From Chettinad Architecture to Maori, Vernacular Architecture has seen many traditional architectural styles over the years. An architectural style would change over time but the traditional architectural style of a place cannot be buried since it is the physical manifestation of the conscious assimilation of an older truth.
Tradition is the adhesive of the cultural fabric of an ethnic group since it preserves the integrity and trust among the people’s beliefs transcending across generations. Hence no external forces could weather off traditions in culture; it is continuous and canonical. Similarly, an architectural style would change over time but the traditional architectural style of a place cannot be buried since it is the physical manifestation of the conscious assimilation of an older truth.
1. Chettinad Architecture- Tamil Nadu India
Chettinad architecture manifests the prosperity of the Nattukottai Chettiars, the salt, and gem merchants of the place. The indigenous materials and architectural elements include red soil baked bricks, locally manufactured athangudi tiles, egg white, Chettinad plaster, stucco, etc. With terraced roofscape, elegant arches, wooden columns, concrete figures of deities, richly crafted balustrades, cornices, parapets, and wooden carvings the mansions have characteristic thinnai (verandah) and elongated courtyards.
2. Newari Architecture – Kathmandu Nepal.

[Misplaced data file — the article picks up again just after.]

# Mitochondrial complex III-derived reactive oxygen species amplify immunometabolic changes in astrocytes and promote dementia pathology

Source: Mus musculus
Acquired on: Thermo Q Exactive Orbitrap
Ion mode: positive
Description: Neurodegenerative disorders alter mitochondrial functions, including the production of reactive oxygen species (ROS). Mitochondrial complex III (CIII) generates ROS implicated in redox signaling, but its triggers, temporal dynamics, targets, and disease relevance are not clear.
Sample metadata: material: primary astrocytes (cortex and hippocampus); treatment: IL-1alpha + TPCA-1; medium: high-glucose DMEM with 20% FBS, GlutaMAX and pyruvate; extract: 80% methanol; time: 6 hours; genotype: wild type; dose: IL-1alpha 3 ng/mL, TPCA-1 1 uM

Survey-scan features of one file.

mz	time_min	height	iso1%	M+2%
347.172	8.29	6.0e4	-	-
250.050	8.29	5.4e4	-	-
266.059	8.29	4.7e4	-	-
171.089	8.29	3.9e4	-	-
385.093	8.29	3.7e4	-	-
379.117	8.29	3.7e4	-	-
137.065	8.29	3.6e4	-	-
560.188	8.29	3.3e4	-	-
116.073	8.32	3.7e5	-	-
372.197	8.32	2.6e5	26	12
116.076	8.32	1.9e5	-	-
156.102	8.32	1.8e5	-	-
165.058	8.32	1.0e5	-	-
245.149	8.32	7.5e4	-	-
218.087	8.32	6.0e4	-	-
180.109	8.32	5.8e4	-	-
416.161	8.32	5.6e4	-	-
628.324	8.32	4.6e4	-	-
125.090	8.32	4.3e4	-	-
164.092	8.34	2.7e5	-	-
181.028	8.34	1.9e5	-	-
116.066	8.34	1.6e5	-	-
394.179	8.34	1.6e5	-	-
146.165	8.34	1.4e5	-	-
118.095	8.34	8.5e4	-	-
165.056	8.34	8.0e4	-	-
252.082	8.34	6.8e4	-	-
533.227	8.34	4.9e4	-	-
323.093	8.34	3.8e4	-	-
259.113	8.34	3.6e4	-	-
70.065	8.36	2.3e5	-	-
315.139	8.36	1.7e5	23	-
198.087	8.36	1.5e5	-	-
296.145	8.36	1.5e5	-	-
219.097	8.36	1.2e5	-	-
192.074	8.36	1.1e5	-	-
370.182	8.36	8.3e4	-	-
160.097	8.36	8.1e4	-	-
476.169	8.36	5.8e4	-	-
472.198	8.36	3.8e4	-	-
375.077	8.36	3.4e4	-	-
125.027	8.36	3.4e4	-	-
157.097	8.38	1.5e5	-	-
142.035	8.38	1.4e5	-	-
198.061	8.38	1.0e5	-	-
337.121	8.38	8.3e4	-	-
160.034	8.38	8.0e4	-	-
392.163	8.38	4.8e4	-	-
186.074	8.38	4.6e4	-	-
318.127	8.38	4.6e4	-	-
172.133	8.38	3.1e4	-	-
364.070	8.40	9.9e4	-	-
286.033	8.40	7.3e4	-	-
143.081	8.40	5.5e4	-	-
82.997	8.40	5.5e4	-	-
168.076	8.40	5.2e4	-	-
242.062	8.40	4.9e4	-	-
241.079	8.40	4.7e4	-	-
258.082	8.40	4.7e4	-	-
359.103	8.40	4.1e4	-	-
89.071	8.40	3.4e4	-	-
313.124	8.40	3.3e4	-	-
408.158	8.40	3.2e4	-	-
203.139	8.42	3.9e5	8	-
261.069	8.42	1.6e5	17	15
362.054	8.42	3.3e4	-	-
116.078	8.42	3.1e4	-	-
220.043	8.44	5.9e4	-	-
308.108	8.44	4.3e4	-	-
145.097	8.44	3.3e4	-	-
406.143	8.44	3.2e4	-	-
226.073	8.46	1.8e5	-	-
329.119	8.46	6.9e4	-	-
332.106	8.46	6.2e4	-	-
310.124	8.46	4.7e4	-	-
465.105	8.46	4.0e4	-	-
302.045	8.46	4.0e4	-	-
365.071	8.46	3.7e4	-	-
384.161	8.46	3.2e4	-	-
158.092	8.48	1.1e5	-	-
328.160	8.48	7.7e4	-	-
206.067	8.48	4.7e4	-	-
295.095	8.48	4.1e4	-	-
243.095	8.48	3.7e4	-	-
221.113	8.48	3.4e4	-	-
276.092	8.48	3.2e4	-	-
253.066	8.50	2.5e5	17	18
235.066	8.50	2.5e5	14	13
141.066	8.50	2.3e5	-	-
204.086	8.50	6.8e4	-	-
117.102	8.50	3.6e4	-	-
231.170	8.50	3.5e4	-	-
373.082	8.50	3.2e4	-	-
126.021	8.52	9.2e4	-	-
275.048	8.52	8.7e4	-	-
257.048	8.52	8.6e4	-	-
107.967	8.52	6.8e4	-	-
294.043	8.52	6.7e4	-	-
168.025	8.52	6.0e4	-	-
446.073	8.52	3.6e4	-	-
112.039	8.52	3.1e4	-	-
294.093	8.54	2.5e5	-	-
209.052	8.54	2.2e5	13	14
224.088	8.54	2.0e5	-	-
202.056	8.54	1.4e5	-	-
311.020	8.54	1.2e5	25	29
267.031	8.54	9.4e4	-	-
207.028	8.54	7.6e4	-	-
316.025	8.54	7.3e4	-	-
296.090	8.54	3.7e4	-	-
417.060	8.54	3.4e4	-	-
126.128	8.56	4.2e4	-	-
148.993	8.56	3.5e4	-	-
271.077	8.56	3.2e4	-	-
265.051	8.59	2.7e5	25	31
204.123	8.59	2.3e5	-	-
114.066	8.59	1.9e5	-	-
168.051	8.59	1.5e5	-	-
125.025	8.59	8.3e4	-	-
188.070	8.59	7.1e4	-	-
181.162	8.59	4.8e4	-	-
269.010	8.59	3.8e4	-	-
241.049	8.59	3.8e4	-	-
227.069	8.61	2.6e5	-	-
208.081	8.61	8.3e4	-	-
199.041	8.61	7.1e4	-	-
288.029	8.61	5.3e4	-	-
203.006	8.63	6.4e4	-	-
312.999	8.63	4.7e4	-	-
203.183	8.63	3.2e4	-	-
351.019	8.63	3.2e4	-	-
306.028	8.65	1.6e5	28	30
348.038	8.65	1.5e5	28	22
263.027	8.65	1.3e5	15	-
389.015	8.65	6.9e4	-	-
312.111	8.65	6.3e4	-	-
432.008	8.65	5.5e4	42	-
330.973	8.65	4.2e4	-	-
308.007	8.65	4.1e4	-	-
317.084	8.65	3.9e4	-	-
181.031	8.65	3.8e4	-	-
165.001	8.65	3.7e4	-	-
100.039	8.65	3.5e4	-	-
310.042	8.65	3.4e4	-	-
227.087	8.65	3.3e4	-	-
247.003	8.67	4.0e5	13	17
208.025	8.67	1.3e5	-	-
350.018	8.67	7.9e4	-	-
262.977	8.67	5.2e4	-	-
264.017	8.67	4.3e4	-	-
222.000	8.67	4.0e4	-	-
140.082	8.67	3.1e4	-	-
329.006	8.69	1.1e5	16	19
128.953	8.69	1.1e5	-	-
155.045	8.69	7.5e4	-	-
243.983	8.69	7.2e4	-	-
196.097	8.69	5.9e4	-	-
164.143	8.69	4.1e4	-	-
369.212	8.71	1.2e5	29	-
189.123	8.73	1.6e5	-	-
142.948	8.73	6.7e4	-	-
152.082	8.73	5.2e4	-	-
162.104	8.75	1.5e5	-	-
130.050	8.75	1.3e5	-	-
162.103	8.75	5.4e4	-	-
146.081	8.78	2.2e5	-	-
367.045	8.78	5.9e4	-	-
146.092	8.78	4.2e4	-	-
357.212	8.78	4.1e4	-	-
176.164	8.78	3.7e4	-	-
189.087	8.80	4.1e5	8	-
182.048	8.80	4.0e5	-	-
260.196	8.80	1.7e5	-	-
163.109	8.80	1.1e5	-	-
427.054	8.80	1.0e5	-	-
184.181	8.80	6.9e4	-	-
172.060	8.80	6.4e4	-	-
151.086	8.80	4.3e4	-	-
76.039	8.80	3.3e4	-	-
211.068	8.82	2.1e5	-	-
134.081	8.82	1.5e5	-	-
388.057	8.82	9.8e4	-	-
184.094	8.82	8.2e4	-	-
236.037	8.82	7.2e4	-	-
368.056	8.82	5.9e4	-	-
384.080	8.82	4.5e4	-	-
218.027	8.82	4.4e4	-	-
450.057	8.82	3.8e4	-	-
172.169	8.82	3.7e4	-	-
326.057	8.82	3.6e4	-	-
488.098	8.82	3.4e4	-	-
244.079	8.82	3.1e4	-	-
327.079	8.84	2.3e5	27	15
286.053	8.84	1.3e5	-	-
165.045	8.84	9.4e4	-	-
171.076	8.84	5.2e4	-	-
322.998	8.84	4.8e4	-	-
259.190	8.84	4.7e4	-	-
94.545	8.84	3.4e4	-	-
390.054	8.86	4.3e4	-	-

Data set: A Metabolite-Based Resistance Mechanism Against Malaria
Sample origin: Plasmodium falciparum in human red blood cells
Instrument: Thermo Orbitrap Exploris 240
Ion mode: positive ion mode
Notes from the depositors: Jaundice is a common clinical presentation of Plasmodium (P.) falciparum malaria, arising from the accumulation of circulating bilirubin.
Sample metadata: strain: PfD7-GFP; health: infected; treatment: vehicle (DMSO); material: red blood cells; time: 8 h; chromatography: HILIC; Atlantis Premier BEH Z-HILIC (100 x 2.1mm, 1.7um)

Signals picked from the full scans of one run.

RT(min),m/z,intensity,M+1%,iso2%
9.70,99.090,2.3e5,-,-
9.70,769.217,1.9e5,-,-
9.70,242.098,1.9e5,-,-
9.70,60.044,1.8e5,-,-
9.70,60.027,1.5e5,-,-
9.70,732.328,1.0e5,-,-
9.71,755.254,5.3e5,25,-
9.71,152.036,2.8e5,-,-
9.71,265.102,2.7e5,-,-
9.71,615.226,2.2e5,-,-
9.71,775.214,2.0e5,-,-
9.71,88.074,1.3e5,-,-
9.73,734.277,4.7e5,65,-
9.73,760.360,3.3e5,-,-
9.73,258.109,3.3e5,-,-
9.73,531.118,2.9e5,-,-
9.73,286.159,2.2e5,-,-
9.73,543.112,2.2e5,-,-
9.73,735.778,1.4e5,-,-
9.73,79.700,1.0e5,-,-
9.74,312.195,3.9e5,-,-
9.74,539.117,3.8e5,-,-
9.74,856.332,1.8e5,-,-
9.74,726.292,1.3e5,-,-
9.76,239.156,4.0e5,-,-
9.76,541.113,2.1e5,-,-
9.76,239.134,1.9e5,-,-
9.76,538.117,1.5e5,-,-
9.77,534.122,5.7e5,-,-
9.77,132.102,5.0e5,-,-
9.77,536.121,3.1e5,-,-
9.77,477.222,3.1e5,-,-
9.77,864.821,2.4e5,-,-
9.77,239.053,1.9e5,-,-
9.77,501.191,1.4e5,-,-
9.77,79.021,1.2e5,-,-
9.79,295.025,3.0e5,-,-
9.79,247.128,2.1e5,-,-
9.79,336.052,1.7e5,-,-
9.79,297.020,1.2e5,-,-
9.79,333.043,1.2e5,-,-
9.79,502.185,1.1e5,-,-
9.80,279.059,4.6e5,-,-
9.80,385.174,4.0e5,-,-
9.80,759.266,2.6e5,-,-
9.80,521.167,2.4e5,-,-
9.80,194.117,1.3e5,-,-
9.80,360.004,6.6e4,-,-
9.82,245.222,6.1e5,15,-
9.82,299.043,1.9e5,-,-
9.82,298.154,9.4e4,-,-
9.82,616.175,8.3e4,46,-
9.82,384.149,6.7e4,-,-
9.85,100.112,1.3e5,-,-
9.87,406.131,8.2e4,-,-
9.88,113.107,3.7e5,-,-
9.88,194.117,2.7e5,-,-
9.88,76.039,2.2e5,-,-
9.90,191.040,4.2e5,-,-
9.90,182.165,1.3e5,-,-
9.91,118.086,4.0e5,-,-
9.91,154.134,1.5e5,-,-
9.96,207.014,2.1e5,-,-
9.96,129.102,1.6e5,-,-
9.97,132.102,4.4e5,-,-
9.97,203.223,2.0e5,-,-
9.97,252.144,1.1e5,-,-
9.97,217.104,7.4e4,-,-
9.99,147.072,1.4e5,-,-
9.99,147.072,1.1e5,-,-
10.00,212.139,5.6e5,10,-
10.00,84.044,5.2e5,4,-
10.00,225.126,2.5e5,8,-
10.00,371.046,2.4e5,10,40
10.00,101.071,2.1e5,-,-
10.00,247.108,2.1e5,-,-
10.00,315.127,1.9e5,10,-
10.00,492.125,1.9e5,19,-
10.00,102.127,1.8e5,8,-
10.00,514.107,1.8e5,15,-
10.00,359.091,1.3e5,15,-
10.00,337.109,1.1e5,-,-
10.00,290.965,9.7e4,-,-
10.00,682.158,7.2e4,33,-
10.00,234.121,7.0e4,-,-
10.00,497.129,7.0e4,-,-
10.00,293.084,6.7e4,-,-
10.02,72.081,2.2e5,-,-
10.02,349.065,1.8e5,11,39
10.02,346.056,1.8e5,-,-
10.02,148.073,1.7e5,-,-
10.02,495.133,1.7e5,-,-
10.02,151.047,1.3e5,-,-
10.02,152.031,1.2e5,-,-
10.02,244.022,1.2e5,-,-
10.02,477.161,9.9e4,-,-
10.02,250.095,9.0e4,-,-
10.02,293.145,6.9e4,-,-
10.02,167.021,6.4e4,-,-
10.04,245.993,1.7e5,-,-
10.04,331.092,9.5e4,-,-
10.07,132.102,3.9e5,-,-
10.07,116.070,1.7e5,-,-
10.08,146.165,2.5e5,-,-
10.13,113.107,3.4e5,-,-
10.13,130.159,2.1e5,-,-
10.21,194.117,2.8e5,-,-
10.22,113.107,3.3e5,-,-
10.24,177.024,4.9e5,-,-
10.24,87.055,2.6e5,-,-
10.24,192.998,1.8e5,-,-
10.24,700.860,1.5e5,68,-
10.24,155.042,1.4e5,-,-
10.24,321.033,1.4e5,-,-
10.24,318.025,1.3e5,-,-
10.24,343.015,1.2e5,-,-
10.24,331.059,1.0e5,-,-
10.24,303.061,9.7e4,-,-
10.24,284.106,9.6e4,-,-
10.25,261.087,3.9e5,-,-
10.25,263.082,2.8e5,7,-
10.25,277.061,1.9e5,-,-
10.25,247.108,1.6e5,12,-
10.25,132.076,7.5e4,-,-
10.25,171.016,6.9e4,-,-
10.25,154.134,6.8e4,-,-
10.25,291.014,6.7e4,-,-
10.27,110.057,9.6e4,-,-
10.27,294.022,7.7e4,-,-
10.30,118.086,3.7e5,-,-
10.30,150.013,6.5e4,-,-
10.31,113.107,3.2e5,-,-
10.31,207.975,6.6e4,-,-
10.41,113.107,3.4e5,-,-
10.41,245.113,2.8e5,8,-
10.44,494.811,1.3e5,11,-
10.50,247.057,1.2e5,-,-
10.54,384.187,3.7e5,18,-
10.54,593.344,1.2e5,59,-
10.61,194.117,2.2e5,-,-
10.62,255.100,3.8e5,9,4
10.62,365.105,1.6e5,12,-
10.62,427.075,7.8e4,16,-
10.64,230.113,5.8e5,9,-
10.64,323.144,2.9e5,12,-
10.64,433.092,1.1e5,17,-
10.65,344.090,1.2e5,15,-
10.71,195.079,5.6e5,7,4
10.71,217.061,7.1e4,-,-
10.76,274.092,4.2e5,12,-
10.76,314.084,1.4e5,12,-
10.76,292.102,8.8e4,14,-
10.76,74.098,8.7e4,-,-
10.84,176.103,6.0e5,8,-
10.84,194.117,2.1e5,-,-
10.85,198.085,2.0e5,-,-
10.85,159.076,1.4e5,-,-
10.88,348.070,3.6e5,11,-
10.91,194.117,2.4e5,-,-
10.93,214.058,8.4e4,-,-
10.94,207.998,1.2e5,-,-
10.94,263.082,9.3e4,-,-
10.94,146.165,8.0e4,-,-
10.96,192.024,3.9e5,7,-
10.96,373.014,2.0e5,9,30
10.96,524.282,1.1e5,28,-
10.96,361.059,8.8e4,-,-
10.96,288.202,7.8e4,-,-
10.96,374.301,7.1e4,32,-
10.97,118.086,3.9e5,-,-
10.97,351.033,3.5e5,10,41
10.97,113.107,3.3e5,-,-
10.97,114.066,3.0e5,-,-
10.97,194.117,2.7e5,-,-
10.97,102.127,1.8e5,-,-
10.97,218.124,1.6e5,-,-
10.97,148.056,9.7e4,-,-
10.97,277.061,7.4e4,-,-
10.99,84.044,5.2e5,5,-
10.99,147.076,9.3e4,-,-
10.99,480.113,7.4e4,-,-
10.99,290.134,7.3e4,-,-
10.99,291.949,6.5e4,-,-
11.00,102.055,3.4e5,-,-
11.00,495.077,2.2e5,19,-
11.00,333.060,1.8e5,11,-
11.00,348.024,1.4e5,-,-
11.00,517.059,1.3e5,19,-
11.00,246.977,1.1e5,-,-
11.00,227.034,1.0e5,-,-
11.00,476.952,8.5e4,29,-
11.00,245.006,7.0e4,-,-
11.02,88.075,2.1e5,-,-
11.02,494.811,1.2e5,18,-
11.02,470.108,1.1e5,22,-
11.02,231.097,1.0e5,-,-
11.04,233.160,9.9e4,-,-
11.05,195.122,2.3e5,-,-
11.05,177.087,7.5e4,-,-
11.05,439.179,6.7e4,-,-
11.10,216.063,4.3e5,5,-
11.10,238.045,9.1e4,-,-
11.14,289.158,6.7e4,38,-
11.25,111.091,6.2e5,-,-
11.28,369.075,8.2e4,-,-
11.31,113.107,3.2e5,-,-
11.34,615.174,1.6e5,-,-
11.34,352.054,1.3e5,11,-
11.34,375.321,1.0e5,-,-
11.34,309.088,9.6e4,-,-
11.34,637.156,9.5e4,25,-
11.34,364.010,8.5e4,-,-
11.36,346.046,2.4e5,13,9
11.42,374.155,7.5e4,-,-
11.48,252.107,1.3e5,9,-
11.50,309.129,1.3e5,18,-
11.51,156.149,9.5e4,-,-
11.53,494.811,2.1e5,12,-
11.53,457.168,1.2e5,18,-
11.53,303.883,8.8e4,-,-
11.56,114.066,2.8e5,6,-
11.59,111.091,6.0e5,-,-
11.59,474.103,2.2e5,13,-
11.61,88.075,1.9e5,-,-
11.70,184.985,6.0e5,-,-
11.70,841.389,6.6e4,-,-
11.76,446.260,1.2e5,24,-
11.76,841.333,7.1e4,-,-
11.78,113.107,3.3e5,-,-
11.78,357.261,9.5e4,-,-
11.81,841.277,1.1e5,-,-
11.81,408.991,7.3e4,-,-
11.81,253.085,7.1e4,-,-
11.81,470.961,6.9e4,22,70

Newars are the oldest ethnic group of Kathmandu valley whose traditional houses have an odd number of storeys vertically organized. Upper floors are built of timber and lower ones out of sun-dried bricks to withstand the cold climate and to reduce the load. They have 30degree sloped gable roofs covered with Jhingat tiles tied to the walls using wedges for earthquake resistance.
3. Minangkabau Architecture – Western Sumatra Indonesia
The Minangkabau group of Sumatra possess a dynamic ethnic culture whose traditional houses are called Rumah Gadang which has enormous concave-shaped roofs that resemble buffalo horns. The equally high floors represent the equity of status among the members. Renewable or farmable building materials are used for construction such as bamboo, palm tree, sugar palm fiber, wood, etc.
4. Dzong Architecture- Bhutan
Dzongs are fortress structures built on hilltops accommodating a monastic body and center for civil administration in Bhutan. Enclosing a courtyard Dzongs have heavy load-bearing tapered stone walls and timber or mud upper floors topped with shallow sloped roofs. Dzongs have a vertical emphasis in its outer form whose white walls are decorated with embellished wooden windows and cornice details.
5. Shinto Architecture – Japan
Shinto shrines are permanent Buddhist shrines of Japan built completely with Hinoki Cypress timber and bamboo frameworks without any nail or glue which are rebuilt every twenty years by the process called Shikinen Shingu. These have characteristic hip roofs with upturned gables and forked finials called Chigi ornamented with Katsougi. Most of the shrines are painted bright red and embellished with streamers, lanterns, and animal statues.
6. Malian Architecture- West Africa
The indigenous architecture of Mali is composed of mud and sun-dried straw. The mosques built reconstructed every year as a celebration has an attractive feature of the style is the smooth mud-plastered surface pierced and poked out with wooden nails. These are used as ladders by masons during the reconstruction ceremony. These have sharp and pointed spires on top.